• Trusted trader-type schemes for large companies
  • Equivalence of UK and EU regulations for agricultural produce
  • Declaring the island of Ireland a Common Biosecurity Zone

The report concluded: “The proposals can be realised within the existing legal and operational frameworks of the UK and EU, based on the mutual trust on which regular trade depends.

“They do nothing to alter the constitutional position of Northern Ireland and do not violate the principle of consent of the enshrined in the Belfast Agreement.”

There is massive frustration with her leadership, her position on Chequers and the way her proposals tuck the UK closely into the EU in perpetuity. And yes, there are some MPs who want to see her gone immediately.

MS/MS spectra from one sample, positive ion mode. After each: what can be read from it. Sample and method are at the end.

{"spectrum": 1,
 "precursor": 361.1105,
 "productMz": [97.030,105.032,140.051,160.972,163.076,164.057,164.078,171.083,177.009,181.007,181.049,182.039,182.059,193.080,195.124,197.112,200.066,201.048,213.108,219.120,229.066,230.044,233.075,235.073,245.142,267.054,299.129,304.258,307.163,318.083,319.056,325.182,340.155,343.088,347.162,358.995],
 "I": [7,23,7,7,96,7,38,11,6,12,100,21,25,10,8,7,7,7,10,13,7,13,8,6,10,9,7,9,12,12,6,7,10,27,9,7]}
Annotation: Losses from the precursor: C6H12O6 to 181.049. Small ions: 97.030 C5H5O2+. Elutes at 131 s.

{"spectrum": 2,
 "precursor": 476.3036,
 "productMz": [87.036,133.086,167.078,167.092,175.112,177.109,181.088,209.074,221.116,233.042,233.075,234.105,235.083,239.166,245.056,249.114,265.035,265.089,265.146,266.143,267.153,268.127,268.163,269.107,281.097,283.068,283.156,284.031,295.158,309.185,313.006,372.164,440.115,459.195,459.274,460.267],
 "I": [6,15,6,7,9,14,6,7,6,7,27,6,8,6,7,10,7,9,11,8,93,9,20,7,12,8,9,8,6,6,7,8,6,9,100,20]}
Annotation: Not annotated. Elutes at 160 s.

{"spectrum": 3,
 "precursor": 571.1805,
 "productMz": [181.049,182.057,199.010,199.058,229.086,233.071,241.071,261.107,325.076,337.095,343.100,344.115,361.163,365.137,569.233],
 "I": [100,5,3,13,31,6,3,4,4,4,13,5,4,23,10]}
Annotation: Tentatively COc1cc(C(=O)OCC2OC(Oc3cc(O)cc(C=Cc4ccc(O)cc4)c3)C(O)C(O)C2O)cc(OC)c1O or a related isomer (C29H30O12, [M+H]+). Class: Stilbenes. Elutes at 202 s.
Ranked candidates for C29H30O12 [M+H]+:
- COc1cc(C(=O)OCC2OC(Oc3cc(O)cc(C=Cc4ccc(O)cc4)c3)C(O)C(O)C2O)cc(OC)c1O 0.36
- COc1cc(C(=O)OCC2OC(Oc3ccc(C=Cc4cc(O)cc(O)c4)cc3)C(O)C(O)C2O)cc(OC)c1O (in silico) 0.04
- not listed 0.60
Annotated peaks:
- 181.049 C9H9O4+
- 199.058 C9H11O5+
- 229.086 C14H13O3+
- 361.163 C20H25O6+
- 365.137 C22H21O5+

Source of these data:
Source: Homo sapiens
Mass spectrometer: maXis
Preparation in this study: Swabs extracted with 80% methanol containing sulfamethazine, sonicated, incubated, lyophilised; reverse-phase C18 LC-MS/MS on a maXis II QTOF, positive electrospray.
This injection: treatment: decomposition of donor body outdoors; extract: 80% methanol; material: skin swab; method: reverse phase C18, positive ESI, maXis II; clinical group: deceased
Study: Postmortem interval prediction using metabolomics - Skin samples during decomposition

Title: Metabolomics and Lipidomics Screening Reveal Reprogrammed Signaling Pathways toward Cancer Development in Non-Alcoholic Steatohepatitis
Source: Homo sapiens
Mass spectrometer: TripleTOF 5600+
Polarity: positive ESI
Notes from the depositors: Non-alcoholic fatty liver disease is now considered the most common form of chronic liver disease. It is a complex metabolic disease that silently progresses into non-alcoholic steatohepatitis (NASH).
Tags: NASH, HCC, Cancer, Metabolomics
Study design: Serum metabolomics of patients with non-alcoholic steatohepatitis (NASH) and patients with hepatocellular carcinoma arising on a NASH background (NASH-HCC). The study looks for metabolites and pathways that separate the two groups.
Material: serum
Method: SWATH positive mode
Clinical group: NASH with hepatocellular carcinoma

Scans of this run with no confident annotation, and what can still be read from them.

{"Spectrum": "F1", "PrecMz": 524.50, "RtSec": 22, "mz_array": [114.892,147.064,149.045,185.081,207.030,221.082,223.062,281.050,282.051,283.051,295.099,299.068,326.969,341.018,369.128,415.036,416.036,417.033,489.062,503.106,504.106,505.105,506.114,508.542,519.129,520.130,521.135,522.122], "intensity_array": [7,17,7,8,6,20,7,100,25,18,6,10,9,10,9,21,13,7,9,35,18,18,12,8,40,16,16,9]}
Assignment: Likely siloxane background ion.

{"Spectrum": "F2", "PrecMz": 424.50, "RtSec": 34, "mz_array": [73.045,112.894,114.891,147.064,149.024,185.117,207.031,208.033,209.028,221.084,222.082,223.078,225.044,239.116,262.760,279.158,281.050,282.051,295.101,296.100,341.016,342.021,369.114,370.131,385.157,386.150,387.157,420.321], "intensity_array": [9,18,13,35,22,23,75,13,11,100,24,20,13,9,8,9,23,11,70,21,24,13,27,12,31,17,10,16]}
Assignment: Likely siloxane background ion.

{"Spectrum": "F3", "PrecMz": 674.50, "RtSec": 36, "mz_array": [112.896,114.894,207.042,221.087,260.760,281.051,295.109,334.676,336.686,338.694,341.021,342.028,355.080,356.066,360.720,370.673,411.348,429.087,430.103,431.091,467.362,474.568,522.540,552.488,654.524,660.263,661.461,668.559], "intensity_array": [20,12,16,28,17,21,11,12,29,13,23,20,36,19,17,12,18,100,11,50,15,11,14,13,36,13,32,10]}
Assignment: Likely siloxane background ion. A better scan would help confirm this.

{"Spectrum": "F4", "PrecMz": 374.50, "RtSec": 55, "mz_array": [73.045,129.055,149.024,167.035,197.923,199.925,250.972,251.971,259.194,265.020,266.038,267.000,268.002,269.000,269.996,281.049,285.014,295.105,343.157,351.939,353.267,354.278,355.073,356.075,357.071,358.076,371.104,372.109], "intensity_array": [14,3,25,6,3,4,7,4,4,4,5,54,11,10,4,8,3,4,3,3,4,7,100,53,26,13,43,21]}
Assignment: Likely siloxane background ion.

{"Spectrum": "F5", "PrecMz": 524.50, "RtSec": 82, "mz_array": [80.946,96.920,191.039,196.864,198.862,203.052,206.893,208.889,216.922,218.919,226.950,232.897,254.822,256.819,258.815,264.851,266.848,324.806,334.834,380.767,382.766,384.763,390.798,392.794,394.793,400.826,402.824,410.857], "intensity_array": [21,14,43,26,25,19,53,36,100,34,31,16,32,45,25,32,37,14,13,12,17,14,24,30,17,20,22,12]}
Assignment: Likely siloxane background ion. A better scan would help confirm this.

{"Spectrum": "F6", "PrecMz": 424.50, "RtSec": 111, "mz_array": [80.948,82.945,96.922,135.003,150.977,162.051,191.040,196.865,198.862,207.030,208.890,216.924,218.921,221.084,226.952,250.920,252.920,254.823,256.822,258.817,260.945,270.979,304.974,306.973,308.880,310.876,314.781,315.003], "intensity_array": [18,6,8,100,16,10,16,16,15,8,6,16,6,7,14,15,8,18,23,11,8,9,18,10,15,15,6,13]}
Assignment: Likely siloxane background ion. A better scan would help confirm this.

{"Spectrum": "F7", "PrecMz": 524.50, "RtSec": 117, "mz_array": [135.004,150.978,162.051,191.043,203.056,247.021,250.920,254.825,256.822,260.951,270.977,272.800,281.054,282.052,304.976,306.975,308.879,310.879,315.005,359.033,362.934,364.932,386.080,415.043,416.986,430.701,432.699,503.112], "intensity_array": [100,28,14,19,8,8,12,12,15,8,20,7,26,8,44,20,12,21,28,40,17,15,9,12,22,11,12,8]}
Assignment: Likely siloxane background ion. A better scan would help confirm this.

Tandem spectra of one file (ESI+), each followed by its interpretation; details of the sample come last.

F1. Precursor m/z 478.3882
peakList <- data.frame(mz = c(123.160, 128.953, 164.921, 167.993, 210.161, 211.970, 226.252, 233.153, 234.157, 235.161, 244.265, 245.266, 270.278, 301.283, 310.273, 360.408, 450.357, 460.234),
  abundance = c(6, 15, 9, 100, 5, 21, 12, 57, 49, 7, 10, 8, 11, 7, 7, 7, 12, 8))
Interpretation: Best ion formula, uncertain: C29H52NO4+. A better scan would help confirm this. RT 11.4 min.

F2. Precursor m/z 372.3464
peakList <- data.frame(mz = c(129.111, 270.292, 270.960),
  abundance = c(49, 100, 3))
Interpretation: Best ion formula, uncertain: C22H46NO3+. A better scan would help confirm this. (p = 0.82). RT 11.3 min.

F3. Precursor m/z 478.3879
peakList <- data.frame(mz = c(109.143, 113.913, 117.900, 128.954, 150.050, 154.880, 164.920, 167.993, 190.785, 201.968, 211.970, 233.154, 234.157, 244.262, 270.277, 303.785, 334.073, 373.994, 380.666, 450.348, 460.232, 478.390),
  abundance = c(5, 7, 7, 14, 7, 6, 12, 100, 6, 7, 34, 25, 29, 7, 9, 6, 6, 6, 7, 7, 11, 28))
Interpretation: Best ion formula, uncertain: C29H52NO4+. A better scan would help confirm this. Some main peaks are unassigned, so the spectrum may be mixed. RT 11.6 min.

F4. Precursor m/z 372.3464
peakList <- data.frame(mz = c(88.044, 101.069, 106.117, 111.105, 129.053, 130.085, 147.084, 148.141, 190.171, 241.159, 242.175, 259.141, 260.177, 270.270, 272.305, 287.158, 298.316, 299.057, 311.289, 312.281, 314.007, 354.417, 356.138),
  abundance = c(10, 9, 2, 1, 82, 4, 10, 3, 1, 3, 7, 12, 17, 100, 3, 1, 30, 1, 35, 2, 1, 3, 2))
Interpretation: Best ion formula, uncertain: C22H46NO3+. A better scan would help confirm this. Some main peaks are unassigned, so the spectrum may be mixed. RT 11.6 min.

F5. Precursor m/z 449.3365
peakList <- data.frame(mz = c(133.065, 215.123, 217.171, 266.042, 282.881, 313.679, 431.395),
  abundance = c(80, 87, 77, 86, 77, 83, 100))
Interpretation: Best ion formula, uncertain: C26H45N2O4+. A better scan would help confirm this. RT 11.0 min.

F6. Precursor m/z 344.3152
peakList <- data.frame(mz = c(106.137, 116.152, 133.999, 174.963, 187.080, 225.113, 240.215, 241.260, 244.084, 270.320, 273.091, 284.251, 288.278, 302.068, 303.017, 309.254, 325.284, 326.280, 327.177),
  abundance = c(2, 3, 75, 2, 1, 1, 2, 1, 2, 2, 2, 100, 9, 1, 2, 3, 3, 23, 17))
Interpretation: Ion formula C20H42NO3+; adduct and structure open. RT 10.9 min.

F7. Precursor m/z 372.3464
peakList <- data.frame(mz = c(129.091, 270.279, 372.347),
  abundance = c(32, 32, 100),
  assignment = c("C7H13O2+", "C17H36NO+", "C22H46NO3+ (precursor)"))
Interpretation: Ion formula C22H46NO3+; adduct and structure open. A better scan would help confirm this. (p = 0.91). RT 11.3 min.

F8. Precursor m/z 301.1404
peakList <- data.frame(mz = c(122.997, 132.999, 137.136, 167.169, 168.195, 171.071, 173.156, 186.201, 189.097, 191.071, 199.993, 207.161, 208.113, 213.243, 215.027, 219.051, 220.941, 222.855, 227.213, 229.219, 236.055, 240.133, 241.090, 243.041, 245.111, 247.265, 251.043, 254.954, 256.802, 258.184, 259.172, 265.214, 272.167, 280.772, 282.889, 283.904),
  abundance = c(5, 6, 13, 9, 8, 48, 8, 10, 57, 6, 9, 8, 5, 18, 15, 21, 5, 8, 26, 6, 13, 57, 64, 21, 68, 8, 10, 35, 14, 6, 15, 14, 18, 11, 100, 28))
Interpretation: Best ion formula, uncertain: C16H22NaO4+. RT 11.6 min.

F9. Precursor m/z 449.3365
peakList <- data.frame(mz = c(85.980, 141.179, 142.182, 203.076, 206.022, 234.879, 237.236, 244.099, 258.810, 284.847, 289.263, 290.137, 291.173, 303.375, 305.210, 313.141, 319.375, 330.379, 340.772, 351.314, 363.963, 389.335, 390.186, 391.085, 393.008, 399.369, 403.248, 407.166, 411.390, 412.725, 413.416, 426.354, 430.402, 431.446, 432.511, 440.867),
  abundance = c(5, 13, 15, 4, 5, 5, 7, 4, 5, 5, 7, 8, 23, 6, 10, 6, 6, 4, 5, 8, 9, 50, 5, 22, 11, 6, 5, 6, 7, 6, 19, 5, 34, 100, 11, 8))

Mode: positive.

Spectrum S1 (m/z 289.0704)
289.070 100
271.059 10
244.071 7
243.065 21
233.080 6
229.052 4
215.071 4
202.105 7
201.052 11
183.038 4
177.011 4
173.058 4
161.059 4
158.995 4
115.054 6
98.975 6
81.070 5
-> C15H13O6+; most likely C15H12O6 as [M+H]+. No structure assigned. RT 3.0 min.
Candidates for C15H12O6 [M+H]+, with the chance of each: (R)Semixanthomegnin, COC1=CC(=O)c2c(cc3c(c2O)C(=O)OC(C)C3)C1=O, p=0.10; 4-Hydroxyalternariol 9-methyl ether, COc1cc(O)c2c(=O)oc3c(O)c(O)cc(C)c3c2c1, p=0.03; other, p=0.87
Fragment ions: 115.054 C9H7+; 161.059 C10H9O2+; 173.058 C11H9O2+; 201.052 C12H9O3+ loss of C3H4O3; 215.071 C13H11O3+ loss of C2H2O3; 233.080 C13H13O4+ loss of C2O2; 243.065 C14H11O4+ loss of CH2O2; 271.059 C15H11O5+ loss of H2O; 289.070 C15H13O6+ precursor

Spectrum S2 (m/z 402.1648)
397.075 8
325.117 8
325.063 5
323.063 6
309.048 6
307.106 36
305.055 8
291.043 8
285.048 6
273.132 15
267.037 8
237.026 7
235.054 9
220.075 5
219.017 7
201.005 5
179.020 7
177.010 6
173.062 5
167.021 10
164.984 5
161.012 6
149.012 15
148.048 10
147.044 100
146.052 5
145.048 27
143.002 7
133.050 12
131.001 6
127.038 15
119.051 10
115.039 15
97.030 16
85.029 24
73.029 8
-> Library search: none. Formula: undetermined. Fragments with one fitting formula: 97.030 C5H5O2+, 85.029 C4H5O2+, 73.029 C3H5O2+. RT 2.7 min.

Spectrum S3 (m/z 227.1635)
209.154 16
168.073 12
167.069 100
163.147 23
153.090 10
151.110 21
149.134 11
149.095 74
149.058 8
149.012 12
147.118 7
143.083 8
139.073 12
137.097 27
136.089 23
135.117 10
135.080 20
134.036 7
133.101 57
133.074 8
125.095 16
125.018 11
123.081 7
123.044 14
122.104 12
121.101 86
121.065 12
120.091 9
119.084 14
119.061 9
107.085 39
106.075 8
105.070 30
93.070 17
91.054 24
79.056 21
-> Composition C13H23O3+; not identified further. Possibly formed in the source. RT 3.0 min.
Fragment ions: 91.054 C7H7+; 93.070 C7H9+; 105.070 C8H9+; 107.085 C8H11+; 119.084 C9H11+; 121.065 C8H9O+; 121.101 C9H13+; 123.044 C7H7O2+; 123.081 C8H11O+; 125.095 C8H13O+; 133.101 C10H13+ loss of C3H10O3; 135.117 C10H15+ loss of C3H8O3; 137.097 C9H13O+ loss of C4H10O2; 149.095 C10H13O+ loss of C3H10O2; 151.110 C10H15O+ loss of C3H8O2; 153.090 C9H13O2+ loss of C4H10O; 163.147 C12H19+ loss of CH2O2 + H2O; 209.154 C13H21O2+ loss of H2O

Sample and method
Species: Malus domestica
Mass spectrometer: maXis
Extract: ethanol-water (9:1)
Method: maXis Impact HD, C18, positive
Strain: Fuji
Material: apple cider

However senior voices in the European Research Group – yes them – are adamant that it is not the time to try to oust the PM. It would be “stupid”, one told me last night.

Imagine in these critical weeks of the Brexit negotiations if the UK started to try to change the prime minister.

Right now those jostling to remove her know they don’t have any guarantees they would have the numbers to force her out, even though they may well be able to pull together enough MPs to submit letters to the chair of 1922 committee to trigger a contest.

John Campbell, the BBC’s Northern Ireland business and economics editor, said the document offered more detail than before and put forward a number of “plausible technocratic solutions”.

But he said they placed a lot of store on the EU agreeing to mutual recognition of standards and the UK having access to its VAT system – which was far from clear.